*Corresponding Author:
Peerapur BV
Department of Microbiology,RIMS, Raichur, Karnataka, India.
E-mail: [email protected]

Abstract

Enterococci have become important nosocomial pathogens world‑wide and are associated with a high mortality. The treatment of these infections poses a great challenge due to the inherent resistance of Enterococci to many antibiotics. Infections by Enterococci have traditionally been treated with cell wall active agents in combination with an aminoglycoside; however, the emergence of high level resistance to aminoglycosides (HLAR), beta lactam antibiotics and to vancomycin by some strains, together with association of HLAR with the multidrug resistance has led to failure of synergistic effects of combination therapy.

Sir,

Enterococci have become important nosocomial pathogens world‑wide and are associated with a high mortality. The treatment of these infections poses a great challenge due to the inherent resistance of Enterococci to many antibiotics.[1] Infections by Enterococci have traditionally been treated with cell wall active agents in combination with an aminoglycoside; however, the emergence of high level resistance to aminoglycosides (HLAR), beta lactam antibiotics and to vancomycin by some strains, together with association of HLAR with the multidrug resistance has led to failure of synergistic effects of combination therapy.[2]

A study was undertaken in this hospital to detect the HLAR in enterococcal isolates obtained from urinary tract infections. A total of 100 consecutive enterococcal isolates collected over a period of 1 year were included in the study. They were identified and speciated by standard biochemical tests.[3] Antibiotic sensitivity test was performed by disc diffusion method as per Clinical and Laboratory Standards Institute guidelines.[4] HLAR of the isolates was detected by using high content gentamicin (120 mcg) and streptomycin (300 mcg) discs and gentamicin and streptomycin EZY minimal inhibitory concentrations (MIC) Strip [5] (Hi‑Media).

Out of 100 isolates, 63 were Enterococcus faecalis and 37 were Enterococcus faecium. A total of 49 (49%) isolates showed a high level resistance to gentamicin and/or streptomycin in this study by both disc diffusion and EZY MIC Strip method. Studies on infections caused by Enterococci have reported a varying prevalence of the high level aminoglycoside resistant Enterococci from 7% to 44%.[6] The reason for higher prevalence of HLAR in this study could be because ours is a tertiary care center where chronic cases are prevalent and there is wider usage of broad spectrum antibiotics.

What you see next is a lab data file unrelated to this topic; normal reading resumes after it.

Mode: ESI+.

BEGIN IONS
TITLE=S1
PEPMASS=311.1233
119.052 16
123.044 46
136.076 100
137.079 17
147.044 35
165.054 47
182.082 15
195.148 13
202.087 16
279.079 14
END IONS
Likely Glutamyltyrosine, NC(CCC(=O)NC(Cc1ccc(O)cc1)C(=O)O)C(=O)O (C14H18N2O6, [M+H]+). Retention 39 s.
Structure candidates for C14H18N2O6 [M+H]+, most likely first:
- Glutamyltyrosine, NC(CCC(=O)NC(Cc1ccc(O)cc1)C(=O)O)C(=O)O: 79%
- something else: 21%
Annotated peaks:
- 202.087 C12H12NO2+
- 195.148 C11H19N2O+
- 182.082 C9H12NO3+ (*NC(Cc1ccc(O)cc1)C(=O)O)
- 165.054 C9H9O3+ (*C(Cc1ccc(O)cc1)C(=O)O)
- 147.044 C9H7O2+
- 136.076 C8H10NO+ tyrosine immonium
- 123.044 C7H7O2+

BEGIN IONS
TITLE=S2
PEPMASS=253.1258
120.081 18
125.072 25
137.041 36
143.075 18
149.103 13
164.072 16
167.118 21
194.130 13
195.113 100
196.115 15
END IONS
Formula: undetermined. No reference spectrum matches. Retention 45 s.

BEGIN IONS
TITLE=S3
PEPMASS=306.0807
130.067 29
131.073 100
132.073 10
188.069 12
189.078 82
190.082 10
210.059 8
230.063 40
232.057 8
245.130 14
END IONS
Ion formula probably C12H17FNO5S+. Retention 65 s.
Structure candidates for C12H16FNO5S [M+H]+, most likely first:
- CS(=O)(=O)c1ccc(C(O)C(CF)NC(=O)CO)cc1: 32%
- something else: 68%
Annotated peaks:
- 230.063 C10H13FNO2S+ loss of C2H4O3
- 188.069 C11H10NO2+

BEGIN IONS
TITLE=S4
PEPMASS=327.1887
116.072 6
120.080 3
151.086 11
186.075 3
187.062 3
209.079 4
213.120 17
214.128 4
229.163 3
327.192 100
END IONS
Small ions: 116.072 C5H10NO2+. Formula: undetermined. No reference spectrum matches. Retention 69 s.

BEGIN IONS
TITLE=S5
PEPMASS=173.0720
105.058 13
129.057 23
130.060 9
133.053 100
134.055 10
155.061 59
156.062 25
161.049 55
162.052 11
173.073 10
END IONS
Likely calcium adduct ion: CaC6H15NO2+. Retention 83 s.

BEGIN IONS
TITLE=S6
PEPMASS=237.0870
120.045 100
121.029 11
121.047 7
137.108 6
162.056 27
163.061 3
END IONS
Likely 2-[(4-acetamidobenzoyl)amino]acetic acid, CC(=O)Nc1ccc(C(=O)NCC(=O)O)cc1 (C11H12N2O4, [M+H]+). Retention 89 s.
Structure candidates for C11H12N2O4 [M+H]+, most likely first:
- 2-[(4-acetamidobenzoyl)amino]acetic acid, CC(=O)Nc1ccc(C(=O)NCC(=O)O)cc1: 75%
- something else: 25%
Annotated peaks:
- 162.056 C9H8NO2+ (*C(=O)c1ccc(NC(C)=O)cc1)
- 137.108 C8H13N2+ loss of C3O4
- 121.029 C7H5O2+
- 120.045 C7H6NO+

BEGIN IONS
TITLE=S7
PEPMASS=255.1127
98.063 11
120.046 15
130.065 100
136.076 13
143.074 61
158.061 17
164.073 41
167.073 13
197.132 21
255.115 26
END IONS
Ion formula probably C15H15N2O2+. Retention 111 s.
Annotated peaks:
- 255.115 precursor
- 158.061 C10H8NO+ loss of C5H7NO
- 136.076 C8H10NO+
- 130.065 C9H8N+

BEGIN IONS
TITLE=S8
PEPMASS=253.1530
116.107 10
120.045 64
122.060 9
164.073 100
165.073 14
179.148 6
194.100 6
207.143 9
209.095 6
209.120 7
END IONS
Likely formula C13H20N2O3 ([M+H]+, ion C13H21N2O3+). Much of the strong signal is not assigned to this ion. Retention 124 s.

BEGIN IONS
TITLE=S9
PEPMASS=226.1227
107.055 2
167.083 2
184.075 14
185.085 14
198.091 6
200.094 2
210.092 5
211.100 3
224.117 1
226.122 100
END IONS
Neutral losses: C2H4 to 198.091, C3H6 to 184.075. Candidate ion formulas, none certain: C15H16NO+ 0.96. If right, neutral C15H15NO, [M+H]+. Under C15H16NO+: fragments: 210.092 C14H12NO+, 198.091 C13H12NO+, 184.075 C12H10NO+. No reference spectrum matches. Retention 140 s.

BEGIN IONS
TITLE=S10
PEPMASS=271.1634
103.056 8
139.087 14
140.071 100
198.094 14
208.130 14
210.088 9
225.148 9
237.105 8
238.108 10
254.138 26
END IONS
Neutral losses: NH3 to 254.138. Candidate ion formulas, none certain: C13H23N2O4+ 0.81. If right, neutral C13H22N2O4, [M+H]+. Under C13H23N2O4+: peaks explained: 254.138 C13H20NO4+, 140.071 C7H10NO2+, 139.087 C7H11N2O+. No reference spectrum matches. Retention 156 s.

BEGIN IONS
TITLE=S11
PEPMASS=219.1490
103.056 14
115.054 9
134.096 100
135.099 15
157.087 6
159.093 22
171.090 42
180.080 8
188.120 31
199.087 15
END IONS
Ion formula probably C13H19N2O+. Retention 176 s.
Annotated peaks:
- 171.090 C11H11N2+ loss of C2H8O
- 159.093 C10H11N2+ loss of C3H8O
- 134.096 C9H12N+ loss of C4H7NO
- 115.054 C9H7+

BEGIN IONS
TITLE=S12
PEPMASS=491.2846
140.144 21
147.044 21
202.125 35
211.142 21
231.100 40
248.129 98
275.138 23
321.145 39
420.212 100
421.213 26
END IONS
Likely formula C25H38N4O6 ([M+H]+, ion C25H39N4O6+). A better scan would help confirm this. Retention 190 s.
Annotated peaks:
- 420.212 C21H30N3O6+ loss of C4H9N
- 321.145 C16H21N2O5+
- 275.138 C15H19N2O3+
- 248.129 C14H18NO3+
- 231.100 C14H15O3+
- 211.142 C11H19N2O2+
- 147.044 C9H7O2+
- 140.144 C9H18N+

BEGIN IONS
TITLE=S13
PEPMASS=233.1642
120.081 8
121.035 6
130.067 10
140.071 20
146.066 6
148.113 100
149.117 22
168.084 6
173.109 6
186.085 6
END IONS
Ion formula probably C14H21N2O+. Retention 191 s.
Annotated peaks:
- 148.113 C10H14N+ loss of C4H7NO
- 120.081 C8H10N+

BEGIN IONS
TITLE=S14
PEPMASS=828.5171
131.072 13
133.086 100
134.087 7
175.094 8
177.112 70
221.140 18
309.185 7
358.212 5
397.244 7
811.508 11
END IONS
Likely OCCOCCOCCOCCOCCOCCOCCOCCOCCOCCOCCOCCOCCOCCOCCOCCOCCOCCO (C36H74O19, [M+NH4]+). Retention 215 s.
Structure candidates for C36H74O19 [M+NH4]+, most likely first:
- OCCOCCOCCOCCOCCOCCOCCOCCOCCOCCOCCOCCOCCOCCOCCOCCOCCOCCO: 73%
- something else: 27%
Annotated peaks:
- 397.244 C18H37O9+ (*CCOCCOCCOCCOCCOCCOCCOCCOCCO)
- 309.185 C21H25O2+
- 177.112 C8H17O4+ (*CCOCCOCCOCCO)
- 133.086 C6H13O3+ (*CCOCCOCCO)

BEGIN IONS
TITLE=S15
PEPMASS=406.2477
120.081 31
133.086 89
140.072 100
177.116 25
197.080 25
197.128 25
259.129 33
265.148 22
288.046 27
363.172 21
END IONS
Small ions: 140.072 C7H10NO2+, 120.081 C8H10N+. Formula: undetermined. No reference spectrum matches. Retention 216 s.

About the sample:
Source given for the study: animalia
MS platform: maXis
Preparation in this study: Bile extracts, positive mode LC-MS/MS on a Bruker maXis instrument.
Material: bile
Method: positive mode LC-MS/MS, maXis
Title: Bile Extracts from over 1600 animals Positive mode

In this study, HLAR was significantly higher (P < 0.05) in E. faecium (56.7%) isolates than E. faecalis (44.4%) [Table 1]. HLAR is due to release of various aminoglycoside modifying enzymes. Combination therapy with cell wall active agents (penicillin, ampicillin or vancomycin) and an aminoglycoside is recommended for the treatment of serious enterococcal infections. However, HLRA will nullify the efficacy of this combination.

Enterococcus No. of isolates High level aminoglycosides   Total
    Streptomycin (S) alone Gentamicin (G) alone Both (S+G)  
E. faecalis 63 7 9 12 28
E. faecium 37 5 6 10 21
Total 100 12 15 22 49

Table 1: HLAR in Enterococcus.

Drug‑resistant Enterococci present a challenge for the clinician and the clinical microbiologist because of their increased occurrence in nosocomial infections. Clinical microbiologist should identify useful antibiotics for treatment. Physicians should use the antibiotics according to the infection‑control policies in order to prevent further spread of these organisms.

Although molecular methods and automated systems appear to be sensitive in HLAR detection, they are expensive, time consuming and require considerable expertise. In places where resources are minimal and workloads are high, close monitoring of HLAR in Enterococcal isolates can be carried out by using the high content aminoglycoside discs. The use of these methods may contribute to wider recognition and more scrupulous monitoring for the presence of emerging drug‑resistant organisms.

References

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